Our first cohorts have completed the program and our now out in top hotels making us very proud of their achievements.

What are your plans for the future?

Here, here and here – I am a long stayer and I firmly believe that you barely see the fruits of your labours for the first three years. It takes time to bring all the elements together and to reach new heights.  I stand by my work and am proud of my achievements thus far, although there is so much more to look forward to in the future!

Restaurant Review: Bar Boulud, London (Feb 2014)

Posted on: February 12th, 2014 by Simon Carter & Daniel Darwood

A lively buzz of gastronomic excitement was almost palpable as we entered Bar Boulud. Apologetically, we confessed that this was our first visit to Daniel Boulud’s first UK restaurant which opened in May 2010. By the end of the afternoon, we realised how much we had been missing!

Located on ground floor of the Mandarin Oriental, Bar Boulud is much more than its name and understated entrance off Knightsbridge would suggest. The zinc topped curved bar and the glass wall of wine are indeed impressive, giving lovers of Burgundy and Rhone Valley vintages particular pleasure, although the 400 selection of wines features many other Old and New world selections. Beer drinkers are not ignored, with an extensive range of rare draft and bottled beers from artisanal continental microbreweries on offer.

However, all this serves to complement a thriving brasserie of two connecting rooms with seating for 169 guests. There are also two private dining rooms seating 20 each. Adam D Tihany, whose international CV includes his stunning creations at Dinner (also at the Mandarin), and Apsley’s at the Lanesborough, has transformed this previously underused yet spacious part of the grand hotel into a tasteful, comfortable venue. The low, modern vaulted ceiling, vintage oak floors and wainscoting, red leather banquettes and chairs, all contribute to a design inspired by the wines of Burgundy. Contemporary twisted pendants and cleverly positioned spotlighting provide ample illumination, whilst the walls are decorated with prints of celebrated brasseries and bistros in Lyons and framed wine stained napkins from Daniel Boulud’s favourite vintages. The far dining room also features a sleek, French tiled open kitchen with a long glass display and bar where seated guests can view the preparation of charcuterie, the restaurant’s speciality.


Yet location, space and design would count for little if the service and food were not up to scratch. This is where Bar Boulud really shines and explains why the restaurant attracts a staggering 14,000 guests a month, 80% of whom are regulars.  Moreover, the restaurant never turns away those who have not booked, space being found, if needed, on the high tables near the bar.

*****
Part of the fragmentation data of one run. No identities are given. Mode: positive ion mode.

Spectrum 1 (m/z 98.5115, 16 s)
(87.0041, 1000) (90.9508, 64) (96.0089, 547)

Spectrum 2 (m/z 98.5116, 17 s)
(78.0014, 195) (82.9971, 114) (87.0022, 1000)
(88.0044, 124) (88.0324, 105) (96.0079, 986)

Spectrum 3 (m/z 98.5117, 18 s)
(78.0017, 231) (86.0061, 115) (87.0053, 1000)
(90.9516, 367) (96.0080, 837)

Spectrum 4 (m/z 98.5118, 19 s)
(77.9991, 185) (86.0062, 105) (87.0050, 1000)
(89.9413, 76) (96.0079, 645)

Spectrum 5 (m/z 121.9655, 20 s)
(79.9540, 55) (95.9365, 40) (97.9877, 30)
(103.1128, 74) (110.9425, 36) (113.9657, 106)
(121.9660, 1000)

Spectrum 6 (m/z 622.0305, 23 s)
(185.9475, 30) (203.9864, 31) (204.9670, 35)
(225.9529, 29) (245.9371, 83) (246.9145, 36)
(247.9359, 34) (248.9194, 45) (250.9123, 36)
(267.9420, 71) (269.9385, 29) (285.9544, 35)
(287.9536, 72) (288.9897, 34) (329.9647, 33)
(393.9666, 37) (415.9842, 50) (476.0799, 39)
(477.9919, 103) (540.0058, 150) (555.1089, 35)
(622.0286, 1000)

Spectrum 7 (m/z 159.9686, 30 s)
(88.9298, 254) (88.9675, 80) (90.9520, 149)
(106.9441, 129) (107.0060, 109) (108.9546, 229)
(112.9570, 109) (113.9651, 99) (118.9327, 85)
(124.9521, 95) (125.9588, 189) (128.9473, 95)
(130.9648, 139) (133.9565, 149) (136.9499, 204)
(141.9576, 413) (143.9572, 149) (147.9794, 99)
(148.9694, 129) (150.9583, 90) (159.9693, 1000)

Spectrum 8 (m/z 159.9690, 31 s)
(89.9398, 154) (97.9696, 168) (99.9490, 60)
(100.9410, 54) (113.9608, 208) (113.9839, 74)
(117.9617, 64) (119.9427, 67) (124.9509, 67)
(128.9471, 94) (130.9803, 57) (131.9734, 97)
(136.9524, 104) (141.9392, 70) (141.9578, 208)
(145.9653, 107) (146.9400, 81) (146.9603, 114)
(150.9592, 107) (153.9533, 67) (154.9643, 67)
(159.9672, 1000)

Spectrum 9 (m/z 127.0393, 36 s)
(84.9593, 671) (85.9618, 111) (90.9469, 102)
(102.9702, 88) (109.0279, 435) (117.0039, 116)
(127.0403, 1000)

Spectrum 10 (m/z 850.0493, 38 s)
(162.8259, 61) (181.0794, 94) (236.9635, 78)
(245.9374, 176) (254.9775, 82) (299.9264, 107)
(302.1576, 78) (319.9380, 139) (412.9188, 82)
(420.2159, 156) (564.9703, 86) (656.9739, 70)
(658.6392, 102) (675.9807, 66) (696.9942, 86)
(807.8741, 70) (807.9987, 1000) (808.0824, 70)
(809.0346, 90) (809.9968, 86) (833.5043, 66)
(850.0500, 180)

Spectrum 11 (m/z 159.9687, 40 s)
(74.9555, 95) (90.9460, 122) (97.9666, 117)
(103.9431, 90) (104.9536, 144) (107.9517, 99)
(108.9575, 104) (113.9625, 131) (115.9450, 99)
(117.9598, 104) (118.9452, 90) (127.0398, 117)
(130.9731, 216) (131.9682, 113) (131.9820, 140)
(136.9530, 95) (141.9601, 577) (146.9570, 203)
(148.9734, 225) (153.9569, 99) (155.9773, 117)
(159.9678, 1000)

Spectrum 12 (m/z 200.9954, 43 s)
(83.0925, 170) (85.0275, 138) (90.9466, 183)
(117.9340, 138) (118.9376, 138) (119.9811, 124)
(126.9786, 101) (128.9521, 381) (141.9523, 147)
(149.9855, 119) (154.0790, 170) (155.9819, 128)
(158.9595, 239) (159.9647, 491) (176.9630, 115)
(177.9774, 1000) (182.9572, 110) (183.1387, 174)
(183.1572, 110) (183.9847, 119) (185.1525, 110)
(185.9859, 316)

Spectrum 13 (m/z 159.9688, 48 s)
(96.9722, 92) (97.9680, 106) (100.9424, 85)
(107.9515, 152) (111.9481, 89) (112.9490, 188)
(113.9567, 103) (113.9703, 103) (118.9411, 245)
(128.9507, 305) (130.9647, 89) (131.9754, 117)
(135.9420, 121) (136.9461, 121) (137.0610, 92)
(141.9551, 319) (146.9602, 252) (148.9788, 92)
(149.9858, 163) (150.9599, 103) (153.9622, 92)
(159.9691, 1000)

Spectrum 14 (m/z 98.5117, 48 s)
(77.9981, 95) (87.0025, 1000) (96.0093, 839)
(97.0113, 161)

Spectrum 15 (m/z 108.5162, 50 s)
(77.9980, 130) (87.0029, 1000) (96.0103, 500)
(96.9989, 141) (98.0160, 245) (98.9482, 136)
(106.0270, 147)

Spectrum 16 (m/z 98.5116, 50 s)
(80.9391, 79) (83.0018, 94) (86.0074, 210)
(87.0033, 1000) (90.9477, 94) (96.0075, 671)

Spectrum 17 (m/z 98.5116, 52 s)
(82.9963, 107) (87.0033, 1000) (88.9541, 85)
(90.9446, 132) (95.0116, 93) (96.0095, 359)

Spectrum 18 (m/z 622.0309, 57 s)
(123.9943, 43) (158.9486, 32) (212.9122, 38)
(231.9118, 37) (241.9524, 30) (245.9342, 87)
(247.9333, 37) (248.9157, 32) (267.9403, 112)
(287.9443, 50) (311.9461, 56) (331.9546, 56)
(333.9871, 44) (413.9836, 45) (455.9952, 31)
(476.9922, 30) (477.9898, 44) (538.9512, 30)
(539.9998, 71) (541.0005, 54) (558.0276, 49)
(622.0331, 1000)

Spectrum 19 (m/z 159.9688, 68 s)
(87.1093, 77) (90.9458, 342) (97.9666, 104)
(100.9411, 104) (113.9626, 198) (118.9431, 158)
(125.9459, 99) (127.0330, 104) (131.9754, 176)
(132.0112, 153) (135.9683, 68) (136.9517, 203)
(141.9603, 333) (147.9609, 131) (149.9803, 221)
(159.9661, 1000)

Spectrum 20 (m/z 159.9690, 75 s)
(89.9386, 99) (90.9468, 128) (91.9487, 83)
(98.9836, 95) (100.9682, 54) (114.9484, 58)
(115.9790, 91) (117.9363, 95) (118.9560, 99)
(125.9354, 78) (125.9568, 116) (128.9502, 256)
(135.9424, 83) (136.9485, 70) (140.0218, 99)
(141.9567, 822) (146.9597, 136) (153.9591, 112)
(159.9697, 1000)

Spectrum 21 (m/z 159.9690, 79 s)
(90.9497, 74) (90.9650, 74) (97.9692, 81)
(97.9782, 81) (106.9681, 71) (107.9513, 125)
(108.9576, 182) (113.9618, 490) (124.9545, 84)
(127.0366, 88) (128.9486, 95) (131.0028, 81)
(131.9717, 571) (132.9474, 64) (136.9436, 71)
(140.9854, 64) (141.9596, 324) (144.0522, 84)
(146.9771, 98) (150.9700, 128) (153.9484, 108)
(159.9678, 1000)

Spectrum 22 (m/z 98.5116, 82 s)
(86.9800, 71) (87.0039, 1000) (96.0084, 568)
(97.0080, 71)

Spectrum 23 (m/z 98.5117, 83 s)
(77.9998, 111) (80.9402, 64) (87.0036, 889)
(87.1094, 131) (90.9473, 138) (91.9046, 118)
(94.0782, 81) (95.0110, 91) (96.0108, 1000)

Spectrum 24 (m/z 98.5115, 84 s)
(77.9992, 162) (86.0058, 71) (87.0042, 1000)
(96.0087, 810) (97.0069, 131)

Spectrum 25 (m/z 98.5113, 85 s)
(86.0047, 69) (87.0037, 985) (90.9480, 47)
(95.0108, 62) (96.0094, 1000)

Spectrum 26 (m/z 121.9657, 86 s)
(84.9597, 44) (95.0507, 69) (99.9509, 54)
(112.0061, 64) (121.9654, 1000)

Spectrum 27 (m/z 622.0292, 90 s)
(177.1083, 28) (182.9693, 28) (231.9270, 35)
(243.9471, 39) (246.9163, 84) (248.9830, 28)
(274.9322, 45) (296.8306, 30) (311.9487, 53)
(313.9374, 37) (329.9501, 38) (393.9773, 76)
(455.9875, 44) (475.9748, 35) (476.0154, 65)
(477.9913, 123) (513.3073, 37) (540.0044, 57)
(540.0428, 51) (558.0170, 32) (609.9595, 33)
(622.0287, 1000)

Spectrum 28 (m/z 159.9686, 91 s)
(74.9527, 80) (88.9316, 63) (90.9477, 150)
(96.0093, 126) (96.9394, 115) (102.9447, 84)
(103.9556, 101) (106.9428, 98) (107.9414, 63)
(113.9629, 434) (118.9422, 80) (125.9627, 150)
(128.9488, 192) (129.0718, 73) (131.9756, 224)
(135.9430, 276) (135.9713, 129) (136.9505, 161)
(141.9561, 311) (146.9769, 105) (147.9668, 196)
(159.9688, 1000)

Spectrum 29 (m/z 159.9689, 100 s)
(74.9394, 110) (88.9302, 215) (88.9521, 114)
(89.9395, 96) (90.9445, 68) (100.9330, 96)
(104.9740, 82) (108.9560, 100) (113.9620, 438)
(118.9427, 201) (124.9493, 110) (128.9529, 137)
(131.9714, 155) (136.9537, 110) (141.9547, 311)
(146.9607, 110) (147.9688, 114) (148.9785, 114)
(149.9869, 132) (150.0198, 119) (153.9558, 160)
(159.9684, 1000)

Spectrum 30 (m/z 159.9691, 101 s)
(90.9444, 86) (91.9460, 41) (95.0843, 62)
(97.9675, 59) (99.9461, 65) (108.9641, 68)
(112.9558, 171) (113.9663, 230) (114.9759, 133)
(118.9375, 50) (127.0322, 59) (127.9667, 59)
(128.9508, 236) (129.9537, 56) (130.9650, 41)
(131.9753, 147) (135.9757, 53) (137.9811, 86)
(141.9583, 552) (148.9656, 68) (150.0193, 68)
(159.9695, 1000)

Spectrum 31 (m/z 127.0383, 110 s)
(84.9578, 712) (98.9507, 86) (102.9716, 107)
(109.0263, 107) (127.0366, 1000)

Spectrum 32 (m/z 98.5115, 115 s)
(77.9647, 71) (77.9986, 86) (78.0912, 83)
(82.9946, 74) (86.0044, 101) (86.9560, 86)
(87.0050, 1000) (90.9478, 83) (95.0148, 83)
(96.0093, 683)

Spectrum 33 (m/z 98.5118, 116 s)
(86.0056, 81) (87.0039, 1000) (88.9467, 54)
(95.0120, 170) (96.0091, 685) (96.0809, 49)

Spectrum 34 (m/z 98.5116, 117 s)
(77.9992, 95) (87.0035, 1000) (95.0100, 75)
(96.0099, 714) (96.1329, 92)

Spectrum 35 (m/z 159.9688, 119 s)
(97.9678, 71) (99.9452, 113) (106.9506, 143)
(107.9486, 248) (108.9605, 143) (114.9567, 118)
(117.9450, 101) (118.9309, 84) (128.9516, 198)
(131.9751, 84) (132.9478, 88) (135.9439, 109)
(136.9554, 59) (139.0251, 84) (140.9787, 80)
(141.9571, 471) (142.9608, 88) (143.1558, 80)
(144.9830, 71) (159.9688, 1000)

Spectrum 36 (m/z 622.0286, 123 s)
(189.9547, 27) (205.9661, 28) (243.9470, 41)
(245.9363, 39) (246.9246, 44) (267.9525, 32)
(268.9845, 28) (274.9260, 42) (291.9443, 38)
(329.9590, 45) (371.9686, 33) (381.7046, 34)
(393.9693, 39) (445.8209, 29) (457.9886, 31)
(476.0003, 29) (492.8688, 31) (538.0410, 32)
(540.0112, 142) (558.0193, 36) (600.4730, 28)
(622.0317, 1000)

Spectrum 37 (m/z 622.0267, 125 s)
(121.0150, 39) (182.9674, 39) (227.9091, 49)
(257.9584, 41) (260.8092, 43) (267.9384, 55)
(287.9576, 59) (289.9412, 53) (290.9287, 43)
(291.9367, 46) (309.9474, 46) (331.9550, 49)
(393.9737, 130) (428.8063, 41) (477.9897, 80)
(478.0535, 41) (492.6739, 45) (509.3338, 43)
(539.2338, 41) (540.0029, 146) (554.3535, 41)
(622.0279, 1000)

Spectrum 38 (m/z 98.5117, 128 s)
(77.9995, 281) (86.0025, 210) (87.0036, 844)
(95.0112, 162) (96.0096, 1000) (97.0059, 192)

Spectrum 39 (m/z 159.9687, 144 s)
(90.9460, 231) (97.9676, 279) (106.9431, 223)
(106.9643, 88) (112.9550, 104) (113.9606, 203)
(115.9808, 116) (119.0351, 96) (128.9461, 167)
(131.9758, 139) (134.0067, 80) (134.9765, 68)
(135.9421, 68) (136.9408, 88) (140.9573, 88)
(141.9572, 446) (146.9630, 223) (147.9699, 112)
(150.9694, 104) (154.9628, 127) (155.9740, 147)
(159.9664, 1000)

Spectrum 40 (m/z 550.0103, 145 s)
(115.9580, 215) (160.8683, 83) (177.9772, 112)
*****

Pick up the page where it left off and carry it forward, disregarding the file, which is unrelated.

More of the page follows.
From the initial welcome at reception to the final farewell on departure, the service on our visit, overseen by the charming and engaging Senior Maitre’D Paulo de Tarso, was flawlessly professional, yet relaxed and friendly. Nor did it show signs of flagging in the busy lunchtime service. Simon, who served us, was knowledgeable, eager to please, and efficient without being obtrusive.

A brigade of up to 20 chefs is responsible for an extensive all day bistro menu based on seasonal, rustic French cooking but which also features US style steaks, burgers, pizzas and seafood. A Bar Snack and Prix Fixe Menu are also available. Thus, a real embarrassment of choice faces diners at Bar Boulud.

However, the superb charcuterie is not to be missed. This are produced on site, under the direction of acclaimed Gilles Verot whom we were lucky enough to meet on our visit. This third generation charcutier, originally from the Loire Valley, spoke enthusiastically about the two renowned boutiques in Paris he runs with his wife, and how he has supplied Daniel Boulud’s New York restaurants before coming to London.

Gilles Verot

Gilles Verot


Employing classic artisanal, hands on methods, and sourcing highest quality pork from heritage farms, the pates and terrines of Gilles Verot are second to none. We sampled a magnificent tasting platter replete with all the varieties on the menu. Smooth Pate Grand-Mere, with chicken liver, pork and cognac, contrasted with the coarser Pate Grand-Pere, enriched with foie gras, truffle juice and port.  A flavoursome, jellied terrine, Lapin de Garrigue, featured pulled braised rabbit, carrot, courgette and tarragon which gave a mild aniseed lift. Smoked duck terrine with red wine was equally accomplished in taste and mosaic like composition. A luxurious seasonal terrine of veal, pork and duck was studded with pistachio for extra texture and flavour, and encased in a sweet brioche crust. Similarly, a foie gras terrine saw a rich torchon with apriciot encased in a hazelnut crust. Best of all was the Fromage de Tete, densely packed cubes of moist, succulent pig’s head cheese terrine. This was the dish for which Gilles was awarded Champion de France du Fromage de Téte in 1997.


The platter also included salamis and three hams. The nuttiness of aged Iberico, whose rich creamy fat simply melted in the mouth, was an indulgent taste sensation. Bayonne ham was slightly sweeter, and more delicately flavoured, with a chewy texture and little salt to the taste. Delicious home cooked Jambon de Paris, I have it on good authority, is massaged by hand to tenderise the meat and work out the excess moisture!

To cut the richness of the porcine feast, a tray of accompaniments included grain and smooth mustard, cornichons and pearl onions. Beetroot and carrots were gently sweet pickled, but best of all was an accomplished celeriac remoulade which struck the right balance of slight acidity and mustardy creaminess.

A well executed Coq au vin could be seen as the acid test of classic rustic French cookery, and in this respect Bar Boulud did not disappoint. The use of free range boiling fowl, slowly cooked and using the sweeter thigh and leg joints, produced an unctuous, meltingly textured dish. Crisp lardons, pearl onions and Bluefoot mushrooms, added in the final stages of cooking to retain their individual flavours and textures, complemented the deep flavour of the red wine sauce which bought the dish together.